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Manias, Panics, and Crashes: A History of Financial Crises (Wiley Investment Classics) Paperback – October 4, 2005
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From the Back Cover
"Underneath the hilarious anecdotes, the elegant epigrams, and the graceful turns of phrase, Kindleberger is deadly serious. The manner in which human beings earn their livings is no laughing matter to him, especially when they attempt to do so at the expense of one another. As he so effectively demonstrates, manias, panics, and crashes are the consequence of an economic environment that cultivates cupidity, chicanery, and rapaciousness rather than a devout belief in the Golden Rule."
from the Foreword to the Fourth Edition by Peter L. Bernstein,
author of Against the Gods and The Power of Gold
Praise for previous editions of Manias, Panics, and Crashes
"Classic...Manias, Panics, and Crashes is a durable guide to meditation: wise, witty, and practical. It is a template against which to measure the latest financial crisiswhatever and whenever that happens to be."
David Warsh, The Boston Globe
Floyd Norris, The New York Times
"[Manias, Panics, and Crashes] is a scholarly account of the way that mismanagement of money and credit has led to financial explosions over the centuries."
Richard Lambert, Financial Times
"What long has been the best history of financial pathologies is now even better. The reader who absorbs Kindleberger's lessons will be prepared to foresee and navigate the financial crises that surely lie ahead. Like a true classic, Manias, Panics, and Crashes is both timely and timeless."
Richard Sylla, Kaufman Professor of Financial History
Stern School of Business, New York University
About the Author
Charles P. Kindleberger was the Ford Professor of Economics at MIT for thirty-three years. He is a financial historian and prolific writer who has published over thirty books. Manias, Panics, and Crashes is his most popular book.
ROBERT ALIBER is a Professor of International Economics and Finance at the University of Chicago Graduate School of Business, where he has been a faculty member since 1965.
Top customer reviews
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Interestingly, something somewhere is always crashing. And I have also used Kindleberger to size up what are obvious manias (easy one: there are now more construction cranes in Toronto than any other city in North America). Places where I have bought after crashes are Greek shipping companies in January 2013 (42% gain in 12 months even including a stock that went from $70/share to $0.11/share) and Indian small caps in August of 2013 (up ~30% gain in 5 months), the US housing market in 2012, and a small bank whose shares went from $300, to $1, to $11 (counting reverse splits).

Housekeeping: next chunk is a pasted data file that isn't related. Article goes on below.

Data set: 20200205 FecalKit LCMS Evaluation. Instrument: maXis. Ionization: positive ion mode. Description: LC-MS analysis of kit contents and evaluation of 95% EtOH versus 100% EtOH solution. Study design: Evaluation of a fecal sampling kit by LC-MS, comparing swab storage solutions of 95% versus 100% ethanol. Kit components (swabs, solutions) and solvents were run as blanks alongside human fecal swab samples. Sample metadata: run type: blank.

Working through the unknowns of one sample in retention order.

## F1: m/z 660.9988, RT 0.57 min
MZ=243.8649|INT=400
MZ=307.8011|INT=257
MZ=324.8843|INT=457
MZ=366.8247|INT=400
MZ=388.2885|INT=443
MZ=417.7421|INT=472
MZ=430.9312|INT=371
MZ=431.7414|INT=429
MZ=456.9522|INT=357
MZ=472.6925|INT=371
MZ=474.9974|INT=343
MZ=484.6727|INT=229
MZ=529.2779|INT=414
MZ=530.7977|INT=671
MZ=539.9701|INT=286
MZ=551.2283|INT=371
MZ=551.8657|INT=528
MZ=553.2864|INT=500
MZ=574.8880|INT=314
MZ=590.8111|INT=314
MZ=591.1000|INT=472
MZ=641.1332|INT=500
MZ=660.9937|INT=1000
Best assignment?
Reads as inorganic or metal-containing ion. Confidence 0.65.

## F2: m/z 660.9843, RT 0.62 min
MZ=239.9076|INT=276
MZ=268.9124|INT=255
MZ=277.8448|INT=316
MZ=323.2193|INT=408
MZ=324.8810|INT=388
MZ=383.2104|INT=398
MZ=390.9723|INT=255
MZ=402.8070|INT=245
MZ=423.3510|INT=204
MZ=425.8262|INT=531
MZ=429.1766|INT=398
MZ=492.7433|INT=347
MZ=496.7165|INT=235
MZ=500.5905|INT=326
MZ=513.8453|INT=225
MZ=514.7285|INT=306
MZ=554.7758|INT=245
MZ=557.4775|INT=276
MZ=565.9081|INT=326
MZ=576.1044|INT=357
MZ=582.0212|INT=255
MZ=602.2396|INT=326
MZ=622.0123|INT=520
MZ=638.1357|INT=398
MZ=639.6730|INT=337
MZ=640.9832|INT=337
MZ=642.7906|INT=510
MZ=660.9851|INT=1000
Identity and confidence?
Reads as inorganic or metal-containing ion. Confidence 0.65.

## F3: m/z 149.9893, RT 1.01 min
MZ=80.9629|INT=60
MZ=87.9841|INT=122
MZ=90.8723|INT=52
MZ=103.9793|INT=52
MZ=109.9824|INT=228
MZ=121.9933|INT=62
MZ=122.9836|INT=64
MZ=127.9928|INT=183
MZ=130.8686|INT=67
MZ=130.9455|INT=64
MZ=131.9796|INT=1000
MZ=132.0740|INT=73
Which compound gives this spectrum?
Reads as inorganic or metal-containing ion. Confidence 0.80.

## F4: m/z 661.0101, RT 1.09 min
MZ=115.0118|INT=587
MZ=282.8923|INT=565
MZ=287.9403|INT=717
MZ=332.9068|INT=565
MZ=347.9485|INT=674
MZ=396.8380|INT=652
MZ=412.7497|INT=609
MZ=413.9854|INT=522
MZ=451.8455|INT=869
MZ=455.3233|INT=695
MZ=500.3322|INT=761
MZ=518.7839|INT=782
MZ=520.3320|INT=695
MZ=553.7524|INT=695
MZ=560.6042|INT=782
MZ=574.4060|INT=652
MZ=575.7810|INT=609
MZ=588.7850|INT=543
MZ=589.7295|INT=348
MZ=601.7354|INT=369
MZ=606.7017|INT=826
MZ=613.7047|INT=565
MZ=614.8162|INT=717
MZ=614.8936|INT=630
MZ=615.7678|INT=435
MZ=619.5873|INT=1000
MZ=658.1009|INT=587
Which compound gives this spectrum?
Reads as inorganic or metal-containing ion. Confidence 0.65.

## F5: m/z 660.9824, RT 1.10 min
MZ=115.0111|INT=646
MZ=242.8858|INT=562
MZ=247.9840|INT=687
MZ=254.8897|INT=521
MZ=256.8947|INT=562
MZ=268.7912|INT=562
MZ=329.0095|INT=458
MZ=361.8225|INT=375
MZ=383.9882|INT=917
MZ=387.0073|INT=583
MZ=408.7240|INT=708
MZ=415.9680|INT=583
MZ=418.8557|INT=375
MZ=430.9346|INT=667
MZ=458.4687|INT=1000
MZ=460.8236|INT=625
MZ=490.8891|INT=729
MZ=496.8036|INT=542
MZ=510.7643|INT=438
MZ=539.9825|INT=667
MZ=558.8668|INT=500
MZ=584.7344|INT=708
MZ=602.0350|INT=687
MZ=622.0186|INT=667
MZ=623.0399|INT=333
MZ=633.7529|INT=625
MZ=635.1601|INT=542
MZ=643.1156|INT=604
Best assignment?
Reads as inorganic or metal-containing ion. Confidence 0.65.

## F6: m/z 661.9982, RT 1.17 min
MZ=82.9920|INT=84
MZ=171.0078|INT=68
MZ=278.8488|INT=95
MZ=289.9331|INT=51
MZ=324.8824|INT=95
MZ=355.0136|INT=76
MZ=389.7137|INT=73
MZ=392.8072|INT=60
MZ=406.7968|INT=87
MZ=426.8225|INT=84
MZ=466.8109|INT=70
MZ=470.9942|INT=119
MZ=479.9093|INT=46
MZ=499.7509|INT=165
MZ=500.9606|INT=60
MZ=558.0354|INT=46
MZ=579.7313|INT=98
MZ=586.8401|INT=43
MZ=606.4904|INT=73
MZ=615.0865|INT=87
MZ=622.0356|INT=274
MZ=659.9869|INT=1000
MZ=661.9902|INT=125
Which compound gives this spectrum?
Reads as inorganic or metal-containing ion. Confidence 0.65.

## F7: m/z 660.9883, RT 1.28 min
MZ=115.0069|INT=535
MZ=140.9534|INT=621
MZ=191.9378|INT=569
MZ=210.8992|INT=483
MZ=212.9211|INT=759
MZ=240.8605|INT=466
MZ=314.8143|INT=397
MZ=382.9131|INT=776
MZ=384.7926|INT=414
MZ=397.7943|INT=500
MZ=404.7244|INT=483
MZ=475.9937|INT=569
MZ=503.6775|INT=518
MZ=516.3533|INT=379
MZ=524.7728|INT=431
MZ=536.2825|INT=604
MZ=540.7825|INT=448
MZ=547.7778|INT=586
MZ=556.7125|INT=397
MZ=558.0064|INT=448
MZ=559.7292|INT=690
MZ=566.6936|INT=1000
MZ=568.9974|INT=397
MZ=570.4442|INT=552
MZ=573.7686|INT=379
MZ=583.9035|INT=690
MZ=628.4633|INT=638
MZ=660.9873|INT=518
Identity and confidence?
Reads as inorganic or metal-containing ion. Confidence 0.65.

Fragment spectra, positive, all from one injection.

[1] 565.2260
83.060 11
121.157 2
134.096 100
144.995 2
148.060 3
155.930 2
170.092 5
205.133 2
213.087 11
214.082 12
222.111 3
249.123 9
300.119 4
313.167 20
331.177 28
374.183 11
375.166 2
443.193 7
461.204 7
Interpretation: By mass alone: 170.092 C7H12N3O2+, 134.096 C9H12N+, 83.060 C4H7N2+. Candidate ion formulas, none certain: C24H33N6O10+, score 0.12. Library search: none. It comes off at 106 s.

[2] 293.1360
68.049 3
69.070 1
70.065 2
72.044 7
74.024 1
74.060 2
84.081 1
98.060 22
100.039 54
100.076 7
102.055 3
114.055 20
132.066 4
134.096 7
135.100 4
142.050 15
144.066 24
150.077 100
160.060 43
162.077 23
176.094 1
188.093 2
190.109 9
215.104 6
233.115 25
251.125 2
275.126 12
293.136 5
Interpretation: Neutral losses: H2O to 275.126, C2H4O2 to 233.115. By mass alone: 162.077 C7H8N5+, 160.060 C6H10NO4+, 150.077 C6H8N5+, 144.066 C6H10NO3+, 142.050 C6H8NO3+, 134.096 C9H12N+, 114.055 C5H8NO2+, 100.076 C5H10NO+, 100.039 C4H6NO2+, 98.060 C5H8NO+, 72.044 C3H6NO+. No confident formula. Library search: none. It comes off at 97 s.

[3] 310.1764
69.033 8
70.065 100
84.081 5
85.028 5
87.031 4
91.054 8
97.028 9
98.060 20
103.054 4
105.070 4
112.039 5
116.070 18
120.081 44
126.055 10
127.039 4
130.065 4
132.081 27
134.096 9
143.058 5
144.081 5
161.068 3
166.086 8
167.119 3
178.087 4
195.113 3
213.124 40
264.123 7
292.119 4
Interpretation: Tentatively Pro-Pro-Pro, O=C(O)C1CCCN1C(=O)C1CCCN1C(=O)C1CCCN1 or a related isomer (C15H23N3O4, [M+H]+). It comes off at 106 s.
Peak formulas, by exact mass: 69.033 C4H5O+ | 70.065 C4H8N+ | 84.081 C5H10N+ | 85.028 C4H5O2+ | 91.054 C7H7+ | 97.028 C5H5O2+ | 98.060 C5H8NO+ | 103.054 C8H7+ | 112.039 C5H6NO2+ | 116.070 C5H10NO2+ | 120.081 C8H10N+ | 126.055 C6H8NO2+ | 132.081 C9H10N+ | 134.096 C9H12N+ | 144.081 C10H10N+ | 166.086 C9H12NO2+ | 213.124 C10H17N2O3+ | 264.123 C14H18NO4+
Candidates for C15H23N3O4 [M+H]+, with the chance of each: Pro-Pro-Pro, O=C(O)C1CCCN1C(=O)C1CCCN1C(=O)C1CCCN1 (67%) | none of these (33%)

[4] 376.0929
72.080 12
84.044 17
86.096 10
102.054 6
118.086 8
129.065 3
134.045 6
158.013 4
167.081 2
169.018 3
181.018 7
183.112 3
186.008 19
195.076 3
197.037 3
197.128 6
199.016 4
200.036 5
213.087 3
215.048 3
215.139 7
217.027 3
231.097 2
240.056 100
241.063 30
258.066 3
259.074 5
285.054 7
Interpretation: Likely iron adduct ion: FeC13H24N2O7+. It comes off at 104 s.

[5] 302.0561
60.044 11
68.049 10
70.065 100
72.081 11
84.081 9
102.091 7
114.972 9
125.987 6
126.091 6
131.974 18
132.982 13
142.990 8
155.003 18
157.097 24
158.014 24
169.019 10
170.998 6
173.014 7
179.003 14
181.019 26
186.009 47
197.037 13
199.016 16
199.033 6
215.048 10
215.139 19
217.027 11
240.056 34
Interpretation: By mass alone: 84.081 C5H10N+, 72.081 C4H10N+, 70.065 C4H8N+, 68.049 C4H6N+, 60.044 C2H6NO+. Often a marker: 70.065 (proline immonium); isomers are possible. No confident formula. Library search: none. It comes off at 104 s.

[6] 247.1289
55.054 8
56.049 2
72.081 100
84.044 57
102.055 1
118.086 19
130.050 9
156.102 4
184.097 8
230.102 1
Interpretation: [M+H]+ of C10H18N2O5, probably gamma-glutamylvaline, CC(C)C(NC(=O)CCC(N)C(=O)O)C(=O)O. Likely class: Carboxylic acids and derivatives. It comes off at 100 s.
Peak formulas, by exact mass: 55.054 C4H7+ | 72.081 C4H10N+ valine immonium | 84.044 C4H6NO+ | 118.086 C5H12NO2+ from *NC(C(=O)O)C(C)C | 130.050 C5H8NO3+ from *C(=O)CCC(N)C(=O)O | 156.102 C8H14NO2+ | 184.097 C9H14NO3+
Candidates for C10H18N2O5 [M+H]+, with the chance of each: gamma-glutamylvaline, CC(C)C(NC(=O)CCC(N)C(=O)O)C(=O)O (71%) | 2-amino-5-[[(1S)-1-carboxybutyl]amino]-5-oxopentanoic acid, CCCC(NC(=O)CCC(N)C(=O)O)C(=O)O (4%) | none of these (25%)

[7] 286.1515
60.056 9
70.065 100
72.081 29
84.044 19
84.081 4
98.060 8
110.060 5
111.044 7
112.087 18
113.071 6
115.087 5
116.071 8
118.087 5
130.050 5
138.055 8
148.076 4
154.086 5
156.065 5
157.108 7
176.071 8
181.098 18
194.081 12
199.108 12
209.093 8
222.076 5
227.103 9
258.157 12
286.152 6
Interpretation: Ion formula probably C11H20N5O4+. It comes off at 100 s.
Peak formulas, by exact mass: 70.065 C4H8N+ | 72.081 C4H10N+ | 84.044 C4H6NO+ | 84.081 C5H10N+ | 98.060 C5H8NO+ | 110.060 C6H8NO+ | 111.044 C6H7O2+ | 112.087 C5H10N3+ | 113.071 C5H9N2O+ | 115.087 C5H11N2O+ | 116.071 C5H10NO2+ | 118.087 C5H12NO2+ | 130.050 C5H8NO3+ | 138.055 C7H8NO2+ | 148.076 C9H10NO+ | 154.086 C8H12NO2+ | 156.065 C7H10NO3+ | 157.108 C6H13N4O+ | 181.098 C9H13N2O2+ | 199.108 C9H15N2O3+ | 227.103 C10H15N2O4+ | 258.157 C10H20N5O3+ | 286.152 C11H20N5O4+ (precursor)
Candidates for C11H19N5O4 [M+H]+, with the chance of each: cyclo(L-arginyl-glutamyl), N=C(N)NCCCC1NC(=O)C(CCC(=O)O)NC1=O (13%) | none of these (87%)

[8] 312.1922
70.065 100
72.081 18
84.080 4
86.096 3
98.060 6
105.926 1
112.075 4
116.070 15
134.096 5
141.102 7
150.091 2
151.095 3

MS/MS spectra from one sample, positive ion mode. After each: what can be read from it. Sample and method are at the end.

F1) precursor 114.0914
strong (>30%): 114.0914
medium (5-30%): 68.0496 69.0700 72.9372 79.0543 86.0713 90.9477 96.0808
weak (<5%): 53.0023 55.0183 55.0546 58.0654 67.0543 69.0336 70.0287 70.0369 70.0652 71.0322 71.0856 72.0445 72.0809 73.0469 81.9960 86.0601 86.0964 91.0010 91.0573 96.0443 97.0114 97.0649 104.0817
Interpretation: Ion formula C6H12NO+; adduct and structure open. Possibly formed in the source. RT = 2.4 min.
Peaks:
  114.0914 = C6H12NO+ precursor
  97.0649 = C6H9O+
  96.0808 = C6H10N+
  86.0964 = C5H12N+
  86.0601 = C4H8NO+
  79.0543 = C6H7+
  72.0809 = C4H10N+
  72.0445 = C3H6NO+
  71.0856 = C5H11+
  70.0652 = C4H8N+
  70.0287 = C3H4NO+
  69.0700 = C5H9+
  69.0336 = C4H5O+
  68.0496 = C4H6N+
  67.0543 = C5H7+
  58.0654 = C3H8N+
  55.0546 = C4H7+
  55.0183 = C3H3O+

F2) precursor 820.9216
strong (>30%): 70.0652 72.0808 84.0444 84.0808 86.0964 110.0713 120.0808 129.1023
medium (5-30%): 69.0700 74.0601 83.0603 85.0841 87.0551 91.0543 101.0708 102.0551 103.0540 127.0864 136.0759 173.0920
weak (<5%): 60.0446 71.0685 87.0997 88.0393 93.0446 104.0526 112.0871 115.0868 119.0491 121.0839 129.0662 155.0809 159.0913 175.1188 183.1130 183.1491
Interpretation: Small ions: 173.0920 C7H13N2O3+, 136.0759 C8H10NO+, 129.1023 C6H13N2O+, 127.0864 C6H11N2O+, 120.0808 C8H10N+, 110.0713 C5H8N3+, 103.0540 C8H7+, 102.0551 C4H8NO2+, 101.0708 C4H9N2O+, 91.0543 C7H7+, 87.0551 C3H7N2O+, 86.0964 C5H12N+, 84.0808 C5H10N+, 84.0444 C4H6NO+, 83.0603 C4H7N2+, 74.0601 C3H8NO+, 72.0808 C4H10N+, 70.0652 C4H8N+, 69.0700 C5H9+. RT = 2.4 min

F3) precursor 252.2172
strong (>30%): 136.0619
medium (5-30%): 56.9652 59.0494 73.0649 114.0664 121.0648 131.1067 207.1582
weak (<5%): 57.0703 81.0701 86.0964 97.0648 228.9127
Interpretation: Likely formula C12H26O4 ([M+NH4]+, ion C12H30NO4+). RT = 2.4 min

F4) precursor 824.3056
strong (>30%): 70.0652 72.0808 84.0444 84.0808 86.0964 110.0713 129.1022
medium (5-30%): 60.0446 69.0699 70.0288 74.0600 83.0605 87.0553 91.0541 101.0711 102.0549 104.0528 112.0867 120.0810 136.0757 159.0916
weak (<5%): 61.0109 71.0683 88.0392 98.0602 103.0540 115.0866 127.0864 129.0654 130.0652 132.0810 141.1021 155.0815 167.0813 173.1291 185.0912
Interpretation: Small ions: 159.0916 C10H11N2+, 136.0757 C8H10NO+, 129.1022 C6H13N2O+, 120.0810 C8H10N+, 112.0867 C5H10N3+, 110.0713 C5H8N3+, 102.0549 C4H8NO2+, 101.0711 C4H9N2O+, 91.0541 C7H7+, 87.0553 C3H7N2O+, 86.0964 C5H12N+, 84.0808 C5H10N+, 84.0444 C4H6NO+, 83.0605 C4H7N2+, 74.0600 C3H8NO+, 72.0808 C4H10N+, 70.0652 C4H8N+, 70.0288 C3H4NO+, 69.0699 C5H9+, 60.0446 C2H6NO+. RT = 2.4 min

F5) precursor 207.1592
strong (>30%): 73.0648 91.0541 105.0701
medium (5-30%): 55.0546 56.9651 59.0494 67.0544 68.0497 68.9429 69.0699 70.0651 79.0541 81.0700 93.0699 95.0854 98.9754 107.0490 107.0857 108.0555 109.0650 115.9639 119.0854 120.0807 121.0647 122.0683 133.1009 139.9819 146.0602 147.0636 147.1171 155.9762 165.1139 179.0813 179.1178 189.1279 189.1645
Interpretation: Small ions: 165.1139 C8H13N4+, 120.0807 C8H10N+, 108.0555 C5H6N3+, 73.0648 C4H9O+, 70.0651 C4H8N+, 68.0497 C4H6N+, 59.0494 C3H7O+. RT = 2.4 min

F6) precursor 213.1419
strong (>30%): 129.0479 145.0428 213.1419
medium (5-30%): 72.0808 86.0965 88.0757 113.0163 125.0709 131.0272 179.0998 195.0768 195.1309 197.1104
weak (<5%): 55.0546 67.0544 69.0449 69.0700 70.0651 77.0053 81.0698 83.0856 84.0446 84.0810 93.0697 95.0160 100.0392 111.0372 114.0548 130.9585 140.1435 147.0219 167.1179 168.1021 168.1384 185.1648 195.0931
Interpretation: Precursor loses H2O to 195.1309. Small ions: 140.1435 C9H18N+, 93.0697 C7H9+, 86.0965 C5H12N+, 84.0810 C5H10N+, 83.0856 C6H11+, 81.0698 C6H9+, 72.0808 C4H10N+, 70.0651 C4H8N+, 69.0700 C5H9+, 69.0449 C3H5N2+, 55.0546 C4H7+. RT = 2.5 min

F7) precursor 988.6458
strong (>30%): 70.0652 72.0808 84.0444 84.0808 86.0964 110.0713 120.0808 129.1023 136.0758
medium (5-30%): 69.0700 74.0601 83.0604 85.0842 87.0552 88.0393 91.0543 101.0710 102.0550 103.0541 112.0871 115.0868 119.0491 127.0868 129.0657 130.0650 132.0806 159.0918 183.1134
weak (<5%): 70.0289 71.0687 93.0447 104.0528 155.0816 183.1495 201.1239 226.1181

I have proven that you can still lose money even buying after a big fall (US Treasurys)--so I am not touting Kindleberger as a panacea. it is far from clear how to get the timing right during or after a crash. But this book did a great job illuminating the crazy ways people can cause a good or a stock to part from reality both on its way up and on its way down. Using it, I succeed more often than I fail. And I succeed more often than if I had not read it.
I would place this book on the short list, with Taleb's, Lefevre's, and Malkiel's work if you invest for yourself.
I would concur that this is a book that should be referred to every few years. For example, speculative investing & expansion of credit gave way to the Housing Bubble; these topics are covered extensively in the book (albeit written before the pop of the Housing Bubble). It will be interesting to come back to this book as the next couple of economic cycles play out given our nations leverage levels and the implications of expansionary monetary policy (Kindleberger highlighted that Debt/GDP levels should be healthily around <60-70%).